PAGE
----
19. @Lee
    ??. My kids have a camp that picks up and leaves from that station all week… It’s scary.

  20. @Lee
    🙁 My kids have a camp that picks up and leaves from that station all week…. It’s scary.

  21. @Mallory – The murder Lee referenced was in Seattle. It was definitely white supremacy related. This one in Oakland may have been white supremacy, an innocent case of virulent misogyny, or both.

  22. @kathodus–It’s possible I’m very slow tonight, because I am not grasping the meaning of “innocent case of violent misogyny.” It absolutely eluded me, with the only apparent meaning seeming unlikely to be your intent.

  23. @Lis Carey – an attempt at black humor. An attempt to point out that the motive may not have been racial hatred, but whatever the motive, it was targeted hatred at an all-too-frequently targeted group that includes many people I love. I’m still trying to grasp the implications of this horrible crime in my community. I’m very upset. I apologize if my comment came off as flippant.

  24. I suspect that it’s okay here since you aren’t part of the group that she is scapegoating
    Suspect me of being a racist all you want–All I said was that she may still be in shock and pain and may be acting out in a way she wouldn’t have. If her writing is full of these kind of statements, then fine. Burn her at the stake. Until then, she gets a break.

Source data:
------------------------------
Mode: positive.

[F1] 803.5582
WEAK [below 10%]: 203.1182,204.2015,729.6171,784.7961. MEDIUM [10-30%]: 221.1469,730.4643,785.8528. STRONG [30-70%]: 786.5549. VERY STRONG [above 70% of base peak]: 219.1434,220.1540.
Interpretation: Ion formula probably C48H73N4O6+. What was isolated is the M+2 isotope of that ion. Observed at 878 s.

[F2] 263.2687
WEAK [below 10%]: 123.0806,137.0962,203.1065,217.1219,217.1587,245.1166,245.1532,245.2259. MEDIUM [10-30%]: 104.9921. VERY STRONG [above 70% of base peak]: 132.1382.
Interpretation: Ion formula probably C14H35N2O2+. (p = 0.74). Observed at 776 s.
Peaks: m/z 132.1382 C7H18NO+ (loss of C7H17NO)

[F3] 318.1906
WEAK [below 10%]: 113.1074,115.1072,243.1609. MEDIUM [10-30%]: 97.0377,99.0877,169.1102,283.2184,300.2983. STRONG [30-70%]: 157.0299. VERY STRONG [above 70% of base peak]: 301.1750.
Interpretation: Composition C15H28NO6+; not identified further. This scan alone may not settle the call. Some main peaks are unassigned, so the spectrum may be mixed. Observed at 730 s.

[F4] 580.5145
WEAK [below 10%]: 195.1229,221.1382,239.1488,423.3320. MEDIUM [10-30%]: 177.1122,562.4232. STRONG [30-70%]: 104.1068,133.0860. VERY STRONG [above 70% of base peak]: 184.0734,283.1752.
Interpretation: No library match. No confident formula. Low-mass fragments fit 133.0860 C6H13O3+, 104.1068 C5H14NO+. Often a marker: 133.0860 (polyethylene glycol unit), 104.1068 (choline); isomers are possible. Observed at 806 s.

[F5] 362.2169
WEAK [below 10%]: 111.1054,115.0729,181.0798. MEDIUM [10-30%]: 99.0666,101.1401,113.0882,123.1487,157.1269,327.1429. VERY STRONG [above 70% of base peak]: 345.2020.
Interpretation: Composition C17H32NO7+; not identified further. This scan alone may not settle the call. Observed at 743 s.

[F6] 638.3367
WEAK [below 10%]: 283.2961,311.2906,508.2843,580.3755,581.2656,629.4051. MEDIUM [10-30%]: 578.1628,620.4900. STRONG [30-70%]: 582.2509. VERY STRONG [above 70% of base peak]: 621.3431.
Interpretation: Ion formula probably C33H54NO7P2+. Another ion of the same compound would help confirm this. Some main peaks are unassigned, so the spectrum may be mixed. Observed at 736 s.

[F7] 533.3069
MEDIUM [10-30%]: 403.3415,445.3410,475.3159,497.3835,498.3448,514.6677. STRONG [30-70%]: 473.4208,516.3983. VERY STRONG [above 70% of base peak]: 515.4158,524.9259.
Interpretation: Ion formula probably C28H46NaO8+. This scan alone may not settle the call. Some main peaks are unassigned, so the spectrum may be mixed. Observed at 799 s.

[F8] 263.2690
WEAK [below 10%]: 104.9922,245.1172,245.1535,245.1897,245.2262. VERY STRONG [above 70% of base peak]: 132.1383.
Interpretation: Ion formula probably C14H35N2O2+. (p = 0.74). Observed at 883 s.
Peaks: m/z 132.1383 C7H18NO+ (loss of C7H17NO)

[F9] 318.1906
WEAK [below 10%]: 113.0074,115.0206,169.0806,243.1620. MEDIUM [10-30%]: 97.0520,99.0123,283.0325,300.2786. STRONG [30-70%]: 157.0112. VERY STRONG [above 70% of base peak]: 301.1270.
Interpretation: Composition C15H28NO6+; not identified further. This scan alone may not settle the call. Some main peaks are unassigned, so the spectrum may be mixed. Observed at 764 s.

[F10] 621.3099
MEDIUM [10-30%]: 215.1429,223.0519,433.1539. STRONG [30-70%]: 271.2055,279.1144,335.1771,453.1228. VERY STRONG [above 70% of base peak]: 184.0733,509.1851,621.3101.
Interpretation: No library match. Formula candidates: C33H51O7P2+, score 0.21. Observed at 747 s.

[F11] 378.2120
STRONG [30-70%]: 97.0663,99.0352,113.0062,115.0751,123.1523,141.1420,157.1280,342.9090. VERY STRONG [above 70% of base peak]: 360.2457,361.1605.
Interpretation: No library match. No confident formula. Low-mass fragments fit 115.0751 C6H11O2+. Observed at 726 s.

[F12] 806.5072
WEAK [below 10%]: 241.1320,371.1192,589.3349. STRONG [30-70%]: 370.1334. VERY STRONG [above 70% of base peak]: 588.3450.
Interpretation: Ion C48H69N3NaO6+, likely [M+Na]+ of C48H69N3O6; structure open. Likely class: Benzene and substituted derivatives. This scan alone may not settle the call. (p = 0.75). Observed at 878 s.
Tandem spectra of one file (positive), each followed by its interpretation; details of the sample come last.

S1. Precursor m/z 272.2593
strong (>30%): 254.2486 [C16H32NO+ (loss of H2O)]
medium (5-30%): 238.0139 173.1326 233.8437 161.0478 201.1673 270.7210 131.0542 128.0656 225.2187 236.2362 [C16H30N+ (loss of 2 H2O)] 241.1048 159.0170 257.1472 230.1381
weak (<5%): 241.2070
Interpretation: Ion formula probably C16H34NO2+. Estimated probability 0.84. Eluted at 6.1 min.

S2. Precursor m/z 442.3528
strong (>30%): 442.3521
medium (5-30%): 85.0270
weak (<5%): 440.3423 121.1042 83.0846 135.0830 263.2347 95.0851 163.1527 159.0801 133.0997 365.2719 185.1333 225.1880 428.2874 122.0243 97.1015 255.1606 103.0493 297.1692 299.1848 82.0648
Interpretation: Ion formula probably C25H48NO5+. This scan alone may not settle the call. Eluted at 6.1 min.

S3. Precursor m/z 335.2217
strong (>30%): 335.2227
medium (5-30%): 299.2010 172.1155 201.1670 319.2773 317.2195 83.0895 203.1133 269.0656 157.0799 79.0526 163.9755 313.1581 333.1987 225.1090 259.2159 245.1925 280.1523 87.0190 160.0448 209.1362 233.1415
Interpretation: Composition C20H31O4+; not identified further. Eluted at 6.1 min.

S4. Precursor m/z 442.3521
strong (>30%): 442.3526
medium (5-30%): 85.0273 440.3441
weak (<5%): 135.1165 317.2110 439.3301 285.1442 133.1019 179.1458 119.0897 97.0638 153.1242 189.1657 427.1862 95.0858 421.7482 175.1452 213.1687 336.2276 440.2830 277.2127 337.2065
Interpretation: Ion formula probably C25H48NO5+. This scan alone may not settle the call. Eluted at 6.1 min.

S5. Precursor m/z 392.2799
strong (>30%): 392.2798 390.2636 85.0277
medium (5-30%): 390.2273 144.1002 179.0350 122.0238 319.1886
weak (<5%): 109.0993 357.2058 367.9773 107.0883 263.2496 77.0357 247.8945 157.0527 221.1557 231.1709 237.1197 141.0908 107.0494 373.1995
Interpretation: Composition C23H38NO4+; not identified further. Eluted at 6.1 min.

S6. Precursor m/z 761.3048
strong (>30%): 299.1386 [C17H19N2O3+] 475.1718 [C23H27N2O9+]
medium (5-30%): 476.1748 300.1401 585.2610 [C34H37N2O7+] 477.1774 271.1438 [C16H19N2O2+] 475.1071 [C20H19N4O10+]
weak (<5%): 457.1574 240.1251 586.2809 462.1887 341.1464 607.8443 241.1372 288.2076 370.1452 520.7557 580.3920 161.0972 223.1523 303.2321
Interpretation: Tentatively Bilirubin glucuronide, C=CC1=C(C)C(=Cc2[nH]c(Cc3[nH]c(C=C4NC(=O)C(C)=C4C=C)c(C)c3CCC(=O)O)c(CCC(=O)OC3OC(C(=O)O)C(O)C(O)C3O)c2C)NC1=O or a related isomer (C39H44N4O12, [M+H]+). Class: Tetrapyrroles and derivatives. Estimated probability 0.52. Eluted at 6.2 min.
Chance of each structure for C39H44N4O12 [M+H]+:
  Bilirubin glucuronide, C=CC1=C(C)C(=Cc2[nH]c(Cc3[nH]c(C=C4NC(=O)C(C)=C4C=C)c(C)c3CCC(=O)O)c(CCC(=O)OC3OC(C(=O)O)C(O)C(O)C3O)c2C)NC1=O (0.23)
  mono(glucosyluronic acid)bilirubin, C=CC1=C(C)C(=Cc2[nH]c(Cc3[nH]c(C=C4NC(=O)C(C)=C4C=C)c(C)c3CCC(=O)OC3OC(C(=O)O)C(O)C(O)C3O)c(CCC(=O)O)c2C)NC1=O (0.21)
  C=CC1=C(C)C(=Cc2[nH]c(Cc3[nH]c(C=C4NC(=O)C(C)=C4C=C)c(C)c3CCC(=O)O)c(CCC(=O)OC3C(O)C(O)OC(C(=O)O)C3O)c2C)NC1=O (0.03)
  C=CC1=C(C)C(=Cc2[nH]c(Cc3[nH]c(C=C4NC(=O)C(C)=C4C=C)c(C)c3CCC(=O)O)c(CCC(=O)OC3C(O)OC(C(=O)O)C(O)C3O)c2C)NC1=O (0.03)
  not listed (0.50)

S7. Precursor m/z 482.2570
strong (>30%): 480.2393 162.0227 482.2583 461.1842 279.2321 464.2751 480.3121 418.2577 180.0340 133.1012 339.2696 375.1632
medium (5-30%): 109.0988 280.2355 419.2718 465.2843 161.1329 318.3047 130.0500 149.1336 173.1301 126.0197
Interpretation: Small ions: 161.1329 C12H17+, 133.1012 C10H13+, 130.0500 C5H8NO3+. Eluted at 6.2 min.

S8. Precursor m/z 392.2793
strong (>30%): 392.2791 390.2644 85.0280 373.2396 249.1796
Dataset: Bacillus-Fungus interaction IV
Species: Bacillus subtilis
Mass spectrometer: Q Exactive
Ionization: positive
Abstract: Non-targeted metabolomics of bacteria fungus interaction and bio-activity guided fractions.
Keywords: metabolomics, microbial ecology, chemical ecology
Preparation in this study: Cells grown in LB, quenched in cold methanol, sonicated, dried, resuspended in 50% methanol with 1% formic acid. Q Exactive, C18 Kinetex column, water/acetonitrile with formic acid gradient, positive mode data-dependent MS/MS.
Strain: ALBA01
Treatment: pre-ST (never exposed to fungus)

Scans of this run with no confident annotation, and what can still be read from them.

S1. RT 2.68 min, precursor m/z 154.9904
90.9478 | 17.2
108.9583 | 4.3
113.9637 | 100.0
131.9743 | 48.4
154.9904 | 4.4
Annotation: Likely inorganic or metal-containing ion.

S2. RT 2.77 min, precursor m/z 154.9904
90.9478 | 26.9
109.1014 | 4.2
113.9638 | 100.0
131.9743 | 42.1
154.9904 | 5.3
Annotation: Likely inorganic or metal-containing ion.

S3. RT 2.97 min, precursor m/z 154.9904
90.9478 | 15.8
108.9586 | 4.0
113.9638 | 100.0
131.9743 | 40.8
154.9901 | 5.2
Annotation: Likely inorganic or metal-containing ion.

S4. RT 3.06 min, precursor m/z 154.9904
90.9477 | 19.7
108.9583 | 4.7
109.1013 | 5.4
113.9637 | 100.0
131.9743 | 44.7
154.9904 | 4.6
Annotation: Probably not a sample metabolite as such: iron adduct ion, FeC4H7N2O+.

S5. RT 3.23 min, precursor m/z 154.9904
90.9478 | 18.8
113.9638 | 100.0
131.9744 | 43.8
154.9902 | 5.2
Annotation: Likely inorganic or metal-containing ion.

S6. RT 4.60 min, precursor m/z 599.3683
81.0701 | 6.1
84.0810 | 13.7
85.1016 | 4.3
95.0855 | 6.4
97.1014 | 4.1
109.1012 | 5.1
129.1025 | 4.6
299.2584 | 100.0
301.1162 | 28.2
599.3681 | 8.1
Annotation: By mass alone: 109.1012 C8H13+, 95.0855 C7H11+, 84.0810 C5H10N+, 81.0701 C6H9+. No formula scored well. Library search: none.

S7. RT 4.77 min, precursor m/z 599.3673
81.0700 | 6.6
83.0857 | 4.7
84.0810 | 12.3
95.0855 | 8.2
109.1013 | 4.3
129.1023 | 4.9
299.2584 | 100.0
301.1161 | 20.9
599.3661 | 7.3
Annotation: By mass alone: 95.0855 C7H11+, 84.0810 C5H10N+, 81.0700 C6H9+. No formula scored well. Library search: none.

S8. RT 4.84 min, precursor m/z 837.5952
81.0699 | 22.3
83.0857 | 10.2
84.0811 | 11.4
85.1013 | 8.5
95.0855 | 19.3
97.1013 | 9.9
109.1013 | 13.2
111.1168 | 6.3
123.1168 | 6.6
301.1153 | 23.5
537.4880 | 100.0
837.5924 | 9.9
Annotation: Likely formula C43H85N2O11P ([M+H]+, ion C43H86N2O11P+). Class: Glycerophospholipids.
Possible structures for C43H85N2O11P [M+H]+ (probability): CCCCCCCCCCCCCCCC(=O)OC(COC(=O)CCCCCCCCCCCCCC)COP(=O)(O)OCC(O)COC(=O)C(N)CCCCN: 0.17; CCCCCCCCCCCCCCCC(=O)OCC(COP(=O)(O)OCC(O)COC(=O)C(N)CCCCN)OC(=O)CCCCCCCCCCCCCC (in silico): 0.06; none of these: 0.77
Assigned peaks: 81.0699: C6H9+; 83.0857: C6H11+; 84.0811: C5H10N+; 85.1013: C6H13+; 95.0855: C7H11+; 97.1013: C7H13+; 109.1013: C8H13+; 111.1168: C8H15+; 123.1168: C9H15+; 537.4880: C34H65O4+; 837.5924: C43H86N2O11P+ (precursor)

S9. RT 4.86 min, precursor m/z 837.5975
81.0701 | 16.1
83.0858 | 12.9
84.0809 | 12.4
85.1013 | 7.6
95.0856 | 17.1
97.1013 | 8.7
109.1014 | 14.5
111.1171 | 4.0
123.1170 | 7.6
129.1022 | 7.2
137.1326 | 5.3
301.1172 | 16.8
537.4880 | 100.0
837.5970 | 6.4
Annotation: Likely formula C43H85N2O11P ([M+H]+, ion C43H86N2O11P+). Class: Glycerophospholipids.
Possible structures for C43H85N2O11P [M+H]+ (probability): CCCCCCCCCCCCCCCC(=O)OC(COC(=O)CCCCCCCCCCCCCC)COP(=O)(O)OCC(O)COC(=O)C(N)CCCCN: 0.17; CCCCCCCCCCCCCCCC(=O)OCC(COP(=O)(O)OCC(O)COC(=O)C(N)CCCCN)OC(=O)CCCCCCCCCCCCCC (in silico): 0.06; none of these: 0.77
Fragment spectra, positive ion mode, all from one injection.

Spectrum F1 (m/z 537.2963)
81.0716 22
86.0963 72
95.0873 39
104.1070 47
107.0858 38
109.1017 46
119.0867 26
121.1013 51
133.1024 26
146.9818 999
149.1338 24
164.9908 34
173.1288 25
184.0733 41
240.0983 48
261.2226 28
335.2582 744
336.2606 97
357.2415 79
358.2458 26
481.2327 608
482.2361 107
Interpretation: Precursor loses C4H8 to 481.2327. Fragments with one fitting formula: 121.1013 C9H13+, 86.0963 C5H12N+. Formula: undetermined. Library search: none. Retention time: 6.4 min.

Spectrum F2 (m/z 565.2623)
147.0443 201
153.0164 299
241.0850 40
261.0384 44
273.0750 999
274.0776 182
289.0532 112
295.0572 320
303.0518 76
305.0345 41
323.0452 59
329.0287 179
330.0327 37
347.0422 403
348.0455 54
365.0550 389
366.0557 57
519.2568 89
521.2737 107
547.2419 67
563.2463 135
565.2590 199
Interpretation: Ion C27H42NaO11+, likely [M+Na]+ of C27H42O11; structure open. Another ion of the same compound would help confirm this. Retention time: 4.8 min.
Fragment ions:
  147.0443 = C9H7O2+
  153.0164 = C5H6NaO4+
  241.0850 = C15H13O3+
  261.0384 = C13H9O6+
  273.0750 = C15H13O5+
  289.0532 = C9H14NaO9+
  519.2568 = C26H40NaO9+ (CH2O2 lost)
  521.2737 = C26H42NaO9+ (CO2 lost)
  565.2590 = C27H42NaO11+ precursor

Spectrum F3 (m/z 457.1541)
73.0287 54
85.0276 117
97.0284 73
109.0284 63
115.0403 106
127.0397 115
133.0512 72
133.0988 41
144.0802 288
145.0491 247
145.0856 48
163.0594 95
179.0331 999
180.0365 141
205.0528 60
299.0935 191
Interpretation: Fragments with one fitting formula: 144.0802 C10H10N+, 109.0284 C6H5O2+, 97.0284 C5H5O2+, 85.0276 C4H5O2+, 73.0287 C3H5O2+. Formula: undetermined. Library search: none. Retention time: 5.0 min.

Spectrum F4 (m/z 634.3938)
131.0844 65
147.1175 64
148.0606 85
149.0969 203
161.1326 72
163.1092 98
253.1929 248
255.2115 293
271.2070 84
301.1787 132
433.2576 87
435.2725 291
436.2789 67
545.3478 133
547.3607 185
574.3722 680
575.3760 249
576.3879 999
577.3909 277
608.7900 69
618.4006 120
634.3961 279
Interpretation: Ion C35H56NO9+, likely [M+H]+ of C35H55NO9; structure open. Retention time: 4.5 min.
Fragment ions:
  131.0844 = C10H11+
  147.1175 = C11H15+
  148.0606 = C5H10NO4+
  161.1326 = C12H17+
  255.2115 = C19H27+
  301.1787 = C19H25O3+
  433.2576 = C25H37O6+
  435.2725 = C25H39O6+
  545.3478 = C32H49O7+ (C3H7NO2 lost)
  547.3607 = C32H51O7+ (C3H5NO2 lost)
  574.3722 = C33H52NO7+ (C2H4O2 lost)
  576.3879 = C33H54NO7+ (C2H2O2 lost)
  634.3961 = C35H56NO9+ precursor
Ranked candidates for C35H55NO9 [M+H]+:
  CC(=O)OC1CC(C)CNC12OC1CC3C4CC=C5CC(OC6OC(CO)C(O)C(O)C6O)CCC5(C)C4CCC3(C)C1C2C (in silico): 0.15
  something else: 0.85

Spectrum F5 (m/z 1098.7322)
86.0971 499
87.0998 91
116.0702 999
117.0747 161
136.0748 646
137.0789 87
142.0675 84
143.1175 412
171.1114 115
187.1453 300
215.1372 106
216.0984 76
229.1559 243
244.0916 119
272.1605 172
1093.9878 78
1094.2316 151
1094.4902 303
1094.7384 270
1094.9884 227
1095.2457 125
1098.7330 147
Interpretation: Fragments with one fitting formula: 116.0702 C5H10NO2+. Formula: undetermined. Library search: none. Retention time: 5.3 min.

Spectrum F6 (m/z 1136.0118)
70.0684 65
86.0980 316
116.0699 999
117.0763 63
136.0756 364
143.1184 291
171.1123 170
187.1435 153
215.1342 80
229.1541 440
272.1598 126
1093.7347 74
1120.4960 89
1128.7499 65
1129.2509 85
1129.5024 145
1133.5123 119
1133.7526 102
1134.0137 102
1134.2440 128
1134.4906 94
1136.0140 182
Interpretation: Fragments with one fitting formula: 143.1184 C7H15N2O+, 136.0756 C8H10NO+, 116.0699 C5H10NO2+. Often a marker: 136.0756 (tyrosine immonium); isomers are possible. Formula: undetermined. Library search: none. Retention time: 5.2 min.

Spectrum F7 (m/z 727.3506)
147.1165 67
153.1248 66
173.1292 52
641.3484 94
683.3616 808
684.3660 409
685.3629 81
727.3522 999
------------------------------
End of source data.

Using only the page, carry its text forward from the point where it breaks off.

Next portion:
Just for the hell of it; I’m opposed to open borders but think DACA was a good idea and that there needs to be a better system for immigration. Also, amnesty for anyone who’s been a good citizen; paying taxes and no felonies. Add a fine ($1000, say) to try to satisfy the ‘they broke the law’ group. And the ICE thing made me laugh.

  25. @kathodus–Thank you!

    I’ve been known to commit gallows humor myself, when reacting to distressing events, and I know too well other people may inexplicably not see what’s going on inside my head. I thought I was probably being a bit hard of reading, but I wasn’t working out how…

    Thank you for having the patience to explain!

  26. Harold, I don’t have to negate the trauma of the experience to reject the racist framework its being placed in or the racist political project its contributing to. I also don’t have to accept what seems to be your implicit premise that this framework is somehow a natural result of the trauma of a violent assault.

  27. framework is somehow a natural result of the trauma of a violent assault.
    That may be that I’m looking at it from the point of view of it just being about her where others are expanding it to a societal thing at large. I’m not saying negate–I’m saying, or trying to say–that it may be a result of the trauma and therefore a little more understandable.
    Anyone who has dealt with loved ones in this or similar situations knows that pain and fear and drugs make us lash out at people we love, let alone an amorphous faceless ‘other’.

  28. Harold: I’m quite familiar with that urge to lash out — but it’s usually localized in time and space; a screed like this, 8 (IIRC) days after the fact and at this length, seems to me to be even more inexcusable than (e.g.) the murder of Trayvon Martin.

  29. To the extent that “murder” has a specific legal meaning, that was not what happened to Trayvon Martin.

    But if you truly think it was murder, it is amazing that you are able to excuse it more than you would a prejudiced comment about a group of people.